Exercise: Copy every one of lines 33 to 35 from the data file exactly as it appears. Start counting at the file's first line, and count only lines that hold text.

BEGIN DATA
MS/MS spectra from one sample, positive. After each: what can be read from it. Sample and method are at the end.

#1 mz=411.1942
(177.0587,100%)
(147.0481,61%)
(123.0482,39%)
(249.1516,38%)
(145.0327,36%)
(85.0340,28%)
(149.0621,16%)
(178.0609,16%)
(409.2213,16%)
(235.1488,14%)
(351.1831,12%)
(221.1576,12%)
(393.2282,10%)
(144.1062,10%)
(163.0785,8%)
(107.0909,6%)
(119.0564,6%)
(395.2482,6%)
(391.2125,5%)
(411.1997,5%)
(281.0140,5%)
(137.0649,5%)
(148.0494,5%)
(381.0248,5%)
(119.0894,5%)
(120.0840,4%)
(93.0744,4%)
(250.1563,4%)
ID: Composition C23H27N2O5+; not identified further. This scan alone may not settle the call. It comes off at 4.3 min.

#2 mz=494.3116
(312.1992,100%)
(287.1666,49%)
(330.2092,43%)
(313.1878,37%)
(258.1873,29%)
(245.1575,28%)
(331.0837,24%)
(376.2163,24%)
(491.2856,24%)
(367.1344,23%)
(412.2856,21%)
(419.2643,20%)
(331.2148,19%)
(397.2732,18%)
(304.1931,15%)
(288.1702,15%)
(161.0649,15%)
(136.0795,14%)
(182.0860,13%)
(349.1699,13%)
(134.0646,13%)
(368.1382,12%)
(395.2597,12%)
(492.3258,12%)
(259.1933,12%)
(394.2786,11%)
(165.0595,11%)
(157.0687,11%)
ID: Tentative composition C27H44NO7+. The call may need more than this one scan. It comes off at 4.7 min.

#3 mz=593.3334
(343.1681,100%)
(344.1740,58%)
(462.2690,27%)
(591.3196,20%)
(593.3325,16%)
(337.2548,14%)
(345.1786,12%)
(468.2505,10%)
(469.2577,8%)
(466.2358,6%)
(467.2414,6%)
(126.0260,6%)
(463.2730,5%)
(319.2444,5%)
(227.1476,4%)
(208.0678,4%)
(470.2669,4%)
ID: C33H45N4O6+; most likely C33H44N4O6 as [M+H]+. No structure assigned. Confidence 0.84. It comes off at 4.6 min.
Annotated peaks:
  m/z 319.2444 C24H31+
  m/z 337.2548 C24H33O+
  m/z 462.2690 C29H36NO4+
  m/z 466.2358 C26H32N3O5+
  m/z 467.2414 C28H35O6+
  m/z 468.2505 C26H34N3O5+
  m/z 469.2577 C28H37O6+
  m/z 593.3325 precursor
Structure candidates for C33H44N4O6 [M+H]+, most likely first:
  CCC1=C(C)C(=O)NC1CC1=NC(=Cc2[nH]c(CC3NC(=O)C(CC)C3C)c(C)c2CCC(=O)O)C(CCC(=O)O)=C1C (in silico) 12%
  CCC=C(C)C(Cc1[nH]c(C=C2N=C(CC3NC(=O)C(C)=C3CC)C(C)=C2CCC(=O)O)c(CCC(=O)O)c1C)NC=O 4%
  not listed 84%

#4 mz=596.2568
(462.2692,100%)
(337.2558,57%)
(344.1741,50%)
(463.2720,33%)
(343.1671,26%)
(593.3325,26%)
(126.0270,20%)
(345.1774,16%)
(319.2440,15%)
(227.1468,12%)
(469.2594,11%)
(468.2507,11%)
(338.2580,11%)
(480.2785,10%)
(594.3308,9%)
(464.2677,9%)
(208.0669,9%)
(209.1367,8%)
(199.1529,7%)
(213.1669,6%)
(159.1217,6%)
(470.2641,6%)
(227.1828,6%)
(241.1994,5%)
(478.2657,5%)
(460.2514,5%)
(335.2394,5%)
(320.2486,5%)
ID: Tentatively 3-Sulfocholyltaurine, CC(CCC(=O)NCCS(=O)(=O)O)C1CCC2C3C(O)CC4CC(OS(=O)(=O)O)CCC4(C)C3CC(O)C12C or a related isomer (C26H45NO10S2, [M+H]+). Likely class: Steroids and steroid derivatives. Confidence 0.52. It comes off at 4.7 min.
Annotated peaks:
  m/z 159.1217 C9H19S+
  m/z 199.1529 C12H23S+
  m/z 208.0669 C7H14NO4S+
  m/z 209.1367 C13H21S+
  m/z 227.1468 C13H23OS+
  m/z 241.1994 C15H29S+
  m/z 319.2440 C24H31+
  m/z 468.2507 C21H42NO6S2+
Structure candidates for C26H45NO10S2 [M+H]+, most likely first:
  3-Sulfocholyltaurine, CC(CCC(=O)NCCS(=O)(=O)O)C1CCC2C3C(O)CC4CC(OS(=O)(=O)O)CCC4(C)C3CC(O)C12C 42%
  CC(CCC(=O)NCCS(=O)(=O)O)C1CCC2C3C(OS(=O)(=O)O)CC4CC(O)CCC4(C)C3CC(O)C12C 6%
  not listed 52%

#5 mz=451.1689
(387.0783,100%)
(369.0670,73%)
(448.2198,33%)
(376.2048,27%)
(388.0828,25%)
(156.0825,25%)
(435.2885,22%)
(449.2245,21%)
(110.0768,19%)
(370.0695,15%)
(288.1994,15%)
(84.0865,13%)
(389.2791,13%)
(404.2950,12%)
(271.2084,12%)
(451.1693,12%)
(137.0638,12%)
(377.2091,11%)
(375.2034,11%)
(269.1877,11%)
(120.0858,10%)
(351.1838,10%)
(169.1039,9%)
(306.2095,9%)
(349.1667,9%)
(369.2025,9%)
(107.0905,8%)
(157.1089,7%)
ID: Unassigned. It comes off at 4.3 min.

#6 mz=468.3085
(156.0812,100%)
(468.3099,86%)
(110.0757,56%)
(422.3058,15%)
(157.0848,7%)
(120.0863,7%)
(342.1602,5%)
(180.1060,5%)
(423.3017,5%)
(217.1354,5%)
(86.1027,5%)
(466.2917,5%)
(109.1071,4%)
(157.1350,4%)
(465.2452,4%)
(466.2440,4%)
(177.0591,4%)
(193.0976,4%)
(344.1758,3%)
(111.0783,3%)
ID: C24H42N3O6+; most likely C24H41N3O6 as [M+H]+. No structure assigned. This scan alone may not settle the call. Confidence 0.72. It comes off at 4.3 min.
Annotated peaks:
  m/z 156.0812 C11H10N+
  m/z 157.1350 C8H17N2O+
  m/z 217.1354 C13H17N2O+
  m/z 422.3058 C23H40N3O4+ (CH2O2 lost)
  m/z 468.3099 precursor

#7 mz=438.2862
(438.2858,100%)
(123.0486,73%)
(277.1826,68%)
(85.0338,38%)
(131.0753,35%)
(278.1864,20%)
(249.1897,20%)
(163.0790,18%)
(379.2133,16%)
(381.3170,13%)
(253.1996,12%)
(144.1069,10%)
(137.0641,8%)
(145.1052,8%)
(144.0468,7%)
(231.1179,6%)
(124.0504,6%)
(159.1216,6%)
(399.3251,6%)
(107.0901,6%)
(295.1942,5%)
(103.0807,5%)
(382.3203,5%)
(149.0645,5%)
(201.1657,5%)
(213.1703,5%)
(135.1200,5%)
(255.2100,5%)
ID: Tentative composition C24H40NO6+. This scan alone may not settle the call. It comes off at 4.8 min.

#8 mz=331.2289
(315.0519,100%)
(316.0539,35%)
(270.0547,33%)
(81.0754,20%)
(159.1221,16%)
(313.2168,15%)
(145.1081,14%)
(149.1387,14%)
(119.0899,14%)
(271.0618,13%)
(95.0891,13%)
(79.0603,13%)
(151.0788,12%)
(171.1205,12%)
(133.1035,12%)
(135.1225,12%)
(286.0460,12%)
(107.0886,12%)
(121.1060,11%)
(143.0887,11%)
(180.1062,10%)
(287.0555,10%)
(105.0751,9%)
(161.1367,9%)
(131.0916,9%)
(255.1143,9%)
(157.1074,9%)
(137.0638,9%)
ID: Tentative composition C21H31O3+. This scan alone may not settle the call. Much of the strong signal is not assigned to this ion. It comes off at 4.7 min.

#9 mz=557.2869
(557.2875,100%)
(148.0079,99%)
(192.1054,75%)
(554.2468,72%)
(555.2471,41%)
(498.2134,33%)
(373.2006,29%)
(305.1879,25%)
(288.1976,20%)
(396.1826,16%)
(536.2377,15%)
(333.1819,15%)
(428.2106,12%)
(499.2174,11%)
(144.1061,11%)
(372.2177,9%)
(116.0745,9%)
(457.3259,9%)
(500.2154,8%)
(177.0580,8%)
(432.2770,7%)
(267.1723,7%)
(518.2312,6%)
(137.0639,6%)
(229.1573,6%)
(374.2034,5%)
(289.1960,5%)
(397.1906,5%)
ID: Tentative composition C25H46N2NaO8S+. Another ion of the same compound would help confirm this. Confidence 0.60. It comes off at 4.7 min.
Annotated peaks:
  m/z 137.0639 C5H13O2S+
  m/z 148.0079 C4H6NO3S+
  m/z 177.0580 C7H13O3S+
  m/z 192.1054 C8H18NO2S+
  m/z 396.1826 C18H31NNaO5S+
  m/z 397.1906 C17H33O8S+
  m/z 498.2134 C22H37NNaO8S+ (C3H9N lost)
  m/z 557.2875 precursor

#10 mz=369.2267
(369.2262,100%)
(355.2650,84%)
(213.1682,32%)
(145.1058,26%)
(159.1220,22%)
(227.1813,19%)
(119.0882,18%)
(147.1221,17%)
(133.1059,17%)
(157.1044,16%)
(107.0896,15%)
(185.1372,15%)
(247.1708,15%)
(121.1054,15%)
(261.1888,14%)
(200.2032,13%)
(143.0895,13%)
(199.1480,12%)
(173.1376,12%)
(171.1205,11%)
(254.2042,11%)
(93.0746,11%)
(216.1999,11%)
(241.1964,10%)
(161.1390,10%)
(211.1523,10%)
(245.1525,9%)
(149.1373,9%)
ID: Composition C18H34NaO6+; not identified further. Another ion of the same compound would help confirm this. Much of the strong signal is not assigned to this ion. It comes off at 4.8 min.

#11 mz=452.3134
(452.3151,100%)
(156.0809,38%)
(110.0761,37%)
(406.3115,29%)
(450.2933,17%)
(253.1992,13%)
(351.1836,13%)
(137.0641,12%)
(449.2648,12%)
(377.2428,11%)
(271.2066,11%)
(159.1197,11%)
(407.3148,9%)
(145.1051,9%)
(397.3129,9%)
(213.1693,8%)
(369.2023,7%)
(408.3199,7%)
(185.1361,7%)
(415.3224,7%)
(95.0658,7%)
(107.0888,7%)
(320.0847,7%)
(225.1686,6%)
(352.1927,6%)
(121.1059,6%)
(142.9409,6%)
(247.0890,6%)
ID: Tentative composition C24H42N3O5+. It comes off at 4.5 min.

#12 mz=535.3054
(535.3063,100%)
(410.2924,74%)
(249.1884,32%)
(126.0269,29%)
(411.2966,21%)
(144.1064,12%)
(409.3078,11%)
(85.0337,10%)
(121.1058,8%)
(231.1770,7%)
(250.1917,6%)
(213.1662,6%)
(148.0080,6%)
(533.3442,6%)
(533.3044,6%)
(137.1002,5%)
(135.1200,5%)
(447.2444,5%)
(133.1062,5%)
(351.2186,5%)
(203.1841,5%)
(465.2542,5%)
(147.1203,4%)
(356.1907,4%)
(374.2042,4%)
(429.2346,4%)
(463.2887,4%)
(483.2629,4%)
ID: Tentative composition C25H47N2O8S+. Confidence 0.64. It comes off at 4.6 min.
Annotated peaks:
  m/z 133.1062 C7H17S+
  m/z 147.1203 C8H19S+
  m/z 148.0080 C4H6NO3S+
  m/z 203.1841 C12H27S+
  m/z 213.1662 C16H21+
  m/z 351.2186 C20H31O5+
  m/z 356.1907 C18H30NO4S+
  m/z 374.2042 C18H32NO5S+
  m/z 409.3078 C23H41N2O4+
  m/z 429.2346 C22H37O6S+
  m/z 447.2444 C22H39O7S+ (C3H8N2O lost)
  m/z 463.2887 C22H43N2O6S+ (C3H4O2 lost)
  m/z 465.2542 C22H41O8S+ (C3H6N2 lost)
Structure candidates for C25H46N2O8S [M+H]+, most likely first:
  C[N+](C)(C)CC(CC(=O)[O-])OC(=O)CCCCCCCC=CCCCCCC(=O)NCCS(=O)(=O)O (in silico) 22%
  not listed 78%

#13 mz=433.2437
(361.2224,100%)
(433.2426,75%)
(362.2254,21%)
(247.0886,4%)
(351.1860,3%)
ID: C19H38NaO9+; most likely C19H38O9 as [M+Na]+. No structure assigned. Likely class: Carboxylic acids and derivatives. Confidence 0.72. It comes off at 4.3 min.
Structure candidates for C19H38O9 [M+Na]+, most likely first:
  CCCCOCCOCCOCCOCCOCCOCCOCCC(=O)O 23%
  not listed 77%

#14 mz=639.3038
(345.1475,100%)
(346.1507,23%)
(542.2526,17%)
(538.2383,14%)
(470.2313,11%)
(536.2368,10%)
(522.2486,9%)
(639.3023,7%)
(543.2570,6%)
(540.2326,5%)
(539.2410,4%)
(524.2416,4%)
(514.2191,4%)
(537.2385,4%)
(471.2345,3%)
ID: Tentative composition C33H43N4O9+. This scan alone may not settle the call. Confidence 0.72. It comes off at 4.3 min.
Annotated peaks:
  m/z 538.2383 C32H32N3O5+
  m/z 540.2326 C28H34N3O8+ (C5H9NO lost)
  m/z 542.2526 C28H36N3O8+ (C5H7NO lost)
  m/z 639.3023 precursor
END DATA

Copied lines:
(312.1992,100%)
(287.1666,49%)
(330.2092,43%)